The global economy runs on commodities. Whether it's the oil that fuels our cars or the precious metals that go into our gadgets, raw materials are always in demand. But for many investors, the world of commodities can seem complex and intimidating.
YOUR CAPITAL IS AT RISK
If you're interested in commodity trading and investing, the good news is that it's never been easier to get started. But before you do, it's essential that you have a solid understanding of the fundamentals.
Table of contents
What Is a Commodity?
A commodity is a raw material that can be grown, extracted or mined for use in the production process to manufacture finished goods. We impact the commodities market with our actions every single day. From the moment we sip a cup of coffee in the morning to the clothes we choose to wear, the car we drive and the groceries we buy.
Commodities are the building blocks of nearly everything we use in life, whether they are mined from beneath the earth’s surface or grown on the topsoil of the planet. Commodity trading has evolved over time to smooth out the financial bumps in the road from the producer/miner to the user/manufacturer, both of whom must make substantial capital commitments before fixing market prices.
Where Are Commodities Traded?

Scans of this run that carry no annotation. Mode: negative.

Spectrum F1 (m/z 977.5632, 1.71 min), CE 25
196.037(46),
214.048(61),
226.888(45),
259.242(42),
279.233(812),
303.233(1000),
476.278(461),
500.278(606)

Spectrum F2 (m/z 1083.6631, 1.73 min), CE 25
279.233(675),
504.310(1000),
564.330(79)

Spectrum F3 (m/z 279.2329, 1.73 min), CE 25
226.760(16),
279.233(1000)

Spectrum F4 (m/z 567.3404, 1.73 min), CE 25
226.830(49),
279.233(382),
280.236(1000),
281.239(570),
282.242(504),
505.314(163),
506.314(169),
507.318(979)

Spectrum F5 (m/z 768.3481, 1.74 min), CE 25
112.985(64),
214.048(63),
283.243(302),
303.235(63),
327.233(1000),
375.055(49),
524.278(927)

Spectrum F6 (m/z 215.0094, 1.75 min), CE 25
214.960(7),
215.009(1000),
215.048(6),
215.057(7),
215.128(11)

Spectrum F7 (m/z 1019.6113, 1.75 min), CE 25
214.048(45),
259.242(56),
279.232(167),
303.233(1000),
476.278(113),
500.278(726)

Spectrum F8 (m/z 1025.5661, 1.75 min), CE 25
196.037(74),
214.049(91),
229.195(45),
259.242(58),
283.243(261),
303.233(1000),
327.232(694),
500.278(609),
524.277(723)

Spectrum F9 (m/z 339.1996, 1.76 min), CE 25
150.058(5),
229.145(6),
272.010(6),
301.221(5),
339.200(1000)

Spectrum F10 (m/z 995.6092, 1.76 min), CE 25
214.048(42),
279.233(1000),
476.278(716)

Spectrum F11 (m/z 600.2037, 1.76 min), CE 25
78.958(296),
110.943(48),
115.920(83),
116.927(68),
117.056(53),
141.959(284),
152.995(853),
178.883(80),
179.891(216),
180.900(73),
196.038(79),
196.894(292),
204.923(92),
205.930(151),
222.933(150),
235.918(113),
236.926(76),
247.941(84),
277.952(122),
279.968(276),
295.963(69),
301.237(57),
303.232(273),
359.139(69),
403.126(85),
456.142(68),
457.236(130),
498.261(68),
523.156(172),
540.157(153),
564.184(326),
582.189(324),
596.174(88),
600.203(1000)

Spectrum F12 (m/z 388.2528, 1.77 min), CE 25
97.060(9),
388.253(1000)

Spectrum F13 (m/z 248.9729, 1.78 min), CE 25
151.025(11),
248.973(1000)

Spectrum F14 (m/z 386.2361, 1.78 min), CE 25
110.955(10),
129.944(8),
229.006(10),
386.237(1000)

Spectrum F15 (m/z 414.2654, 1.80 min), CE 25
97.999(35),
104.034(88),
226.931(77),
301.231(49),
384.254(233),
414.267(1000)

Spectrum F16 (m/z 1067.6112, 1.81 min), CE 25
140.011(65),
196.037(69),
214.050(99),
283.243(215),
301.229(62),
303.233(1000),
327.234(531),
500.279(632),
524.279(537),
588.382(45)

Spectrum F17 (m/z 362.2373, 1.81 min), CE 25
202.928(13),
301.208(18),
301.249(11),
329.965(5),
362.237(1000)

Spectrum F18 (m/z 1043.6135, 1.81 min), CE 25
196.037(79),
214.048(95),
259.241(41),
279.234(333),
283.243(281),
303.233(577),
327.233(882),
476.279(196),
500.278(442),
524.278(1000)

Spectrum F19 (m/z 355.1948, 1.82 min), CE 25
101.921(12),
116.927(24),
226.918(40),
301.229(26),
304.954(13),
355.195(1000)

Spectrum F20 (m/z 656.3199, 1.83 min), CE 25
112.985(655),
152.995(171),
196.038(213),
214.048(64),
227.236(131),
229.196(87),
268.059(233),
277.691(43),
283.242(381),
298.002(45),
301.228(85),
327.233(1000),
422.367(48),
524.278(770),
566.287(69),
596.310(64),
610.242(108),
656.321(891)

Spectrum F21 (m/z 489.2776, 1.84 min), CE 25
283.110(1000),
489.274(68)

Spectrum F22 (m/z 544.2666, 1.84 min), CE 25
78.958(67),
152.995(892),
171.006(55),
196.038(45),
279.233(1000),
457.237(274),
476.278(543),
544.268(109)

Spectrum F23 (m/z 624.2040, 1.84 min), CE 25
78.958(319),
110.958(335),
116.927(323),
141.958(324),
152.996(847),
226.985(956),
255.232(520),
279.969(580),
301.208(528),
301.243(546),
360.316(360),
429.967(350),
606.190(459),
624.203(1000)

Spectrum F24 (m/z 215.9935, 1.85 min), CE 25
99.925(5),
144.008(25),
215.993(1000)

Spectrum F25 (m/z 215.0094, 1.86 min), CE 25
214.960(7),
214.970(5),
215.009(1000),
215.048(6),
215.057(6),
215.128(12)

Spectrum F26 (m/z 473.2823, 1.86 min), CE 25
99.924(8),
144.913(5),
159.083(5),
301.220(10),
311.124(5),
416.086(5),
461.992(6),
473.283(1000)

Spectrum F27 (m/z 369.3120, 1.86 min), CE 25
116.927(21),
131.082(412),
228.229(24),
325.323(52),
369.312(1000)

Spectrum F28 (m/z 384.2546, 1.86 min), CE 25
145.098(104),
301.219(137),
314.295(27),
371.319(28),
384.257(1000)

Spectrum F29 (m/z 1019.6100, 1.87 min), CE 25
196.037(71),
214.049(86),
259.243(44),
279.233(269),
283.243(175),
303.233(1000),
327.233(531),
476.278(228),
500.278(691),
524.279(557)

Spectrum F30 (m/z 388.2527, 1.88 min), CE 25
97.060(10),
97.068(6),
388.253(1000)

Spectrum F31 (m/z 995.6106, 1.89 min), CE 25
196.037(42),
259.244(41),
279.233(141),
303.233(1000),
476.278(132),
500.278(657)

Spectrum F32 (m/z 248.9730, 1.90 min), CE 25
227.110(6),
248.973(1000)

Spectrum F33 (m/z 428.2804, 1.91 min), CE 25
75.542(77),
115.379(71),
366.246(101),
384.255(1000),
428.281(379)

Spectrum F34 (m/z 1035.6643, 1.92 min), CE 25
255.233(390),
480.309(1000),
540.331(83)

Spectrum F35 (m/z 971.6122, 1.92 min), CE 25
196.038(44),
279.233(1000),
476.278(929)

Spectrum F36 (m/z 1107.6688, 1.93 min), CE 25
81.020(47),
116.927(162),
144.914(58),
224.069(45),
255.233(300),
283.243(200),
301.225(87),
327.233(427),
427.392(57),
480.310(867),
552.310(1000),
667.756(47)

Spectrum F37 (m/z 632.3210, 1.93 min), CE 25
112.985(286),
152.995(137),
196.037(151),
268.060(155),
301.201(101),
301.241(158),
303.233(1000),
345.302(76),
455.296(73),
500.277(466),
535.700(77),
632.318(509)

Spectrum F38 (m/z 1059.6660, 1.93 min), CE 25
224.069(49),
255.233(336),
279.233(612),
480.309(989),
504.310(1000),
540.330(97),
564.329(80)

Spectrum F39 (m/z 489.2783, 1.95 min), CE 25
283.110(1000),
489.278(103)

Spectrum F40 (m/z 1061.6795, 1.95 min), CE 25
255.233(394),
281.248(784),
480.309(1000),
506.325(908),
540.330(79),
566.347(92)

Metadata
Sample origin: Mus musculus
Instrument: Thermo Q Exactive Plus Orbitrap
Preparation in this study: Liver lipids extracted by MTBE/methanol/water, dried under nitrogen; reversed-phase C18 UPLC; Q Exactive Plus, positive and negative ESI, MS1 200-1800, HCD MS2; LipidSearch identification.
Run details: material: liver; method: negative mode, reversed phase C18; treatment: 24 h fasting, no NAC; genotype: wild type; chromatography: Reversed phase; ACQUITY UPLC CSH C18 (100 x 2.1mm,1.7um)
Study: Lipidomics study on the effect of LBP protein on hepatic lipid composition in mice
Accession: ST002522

Commodities are traded on an exchange through futures contracts, stocks, and ETFs, while they can also be bought and sold in their physical states.
A commodity exchange is an exchange, or market, where various commodities are traded. Trading on an exchange includes various types of derivatives and contracts based on these commodities, such as forwards, futures and options, as well as spot trades. Access to these exchanges can be direct or through brokers – the obvious path for individual traders.
The largest commodity exchanges in the world are:
- CME Group
- Tokyo Commodity Exchange
- Dalian Commodity Exchange China
- Multi Commodity Exchange
- Intercontinental Exchange
- Africa Mercantile Exchange
- Uzbek Commodity Exchange
Some exchanges specialize in a particular group of commodities, including:
- Chicago Mercantile Exchange (energy and metals)
- ICE Futures US (agricultural products)
- Chicago Board of Trade (agricultural products)
- LIFFE (agricultural products)
- London Metal Exchange (non-precious metals)
- ICE Futures Exchange (energy)
Are Commodities Regulated?
Yes, they are. Each commodity market has a primary regulator, much the same way as with regulatory oversight of stocks. In the United States, the primary regulatory body is the Commodity Futures Trading Commission (CFTC), while the Financial Conduct Authority (FCA) performs the same function in the UK. Other well-known regulatory bodies from around the world include ASIC (Australia), BaFIN (Germany), FMA (New Zealand), FINMA (Switzerland) and FSA (Japan).
Types of Commodities
There are no hard and fast rules for categorizing commodities. The classifications are general, each comprising a multitude of items. An EFT may include a group classification, but a trade in the futures market could be for a specific commodity or index, i.e., for a specific commodity or basket of commodities.
Tradable commodities fall into a number of categories, including grains, softs, livestock, energy, metals, and ‘other.’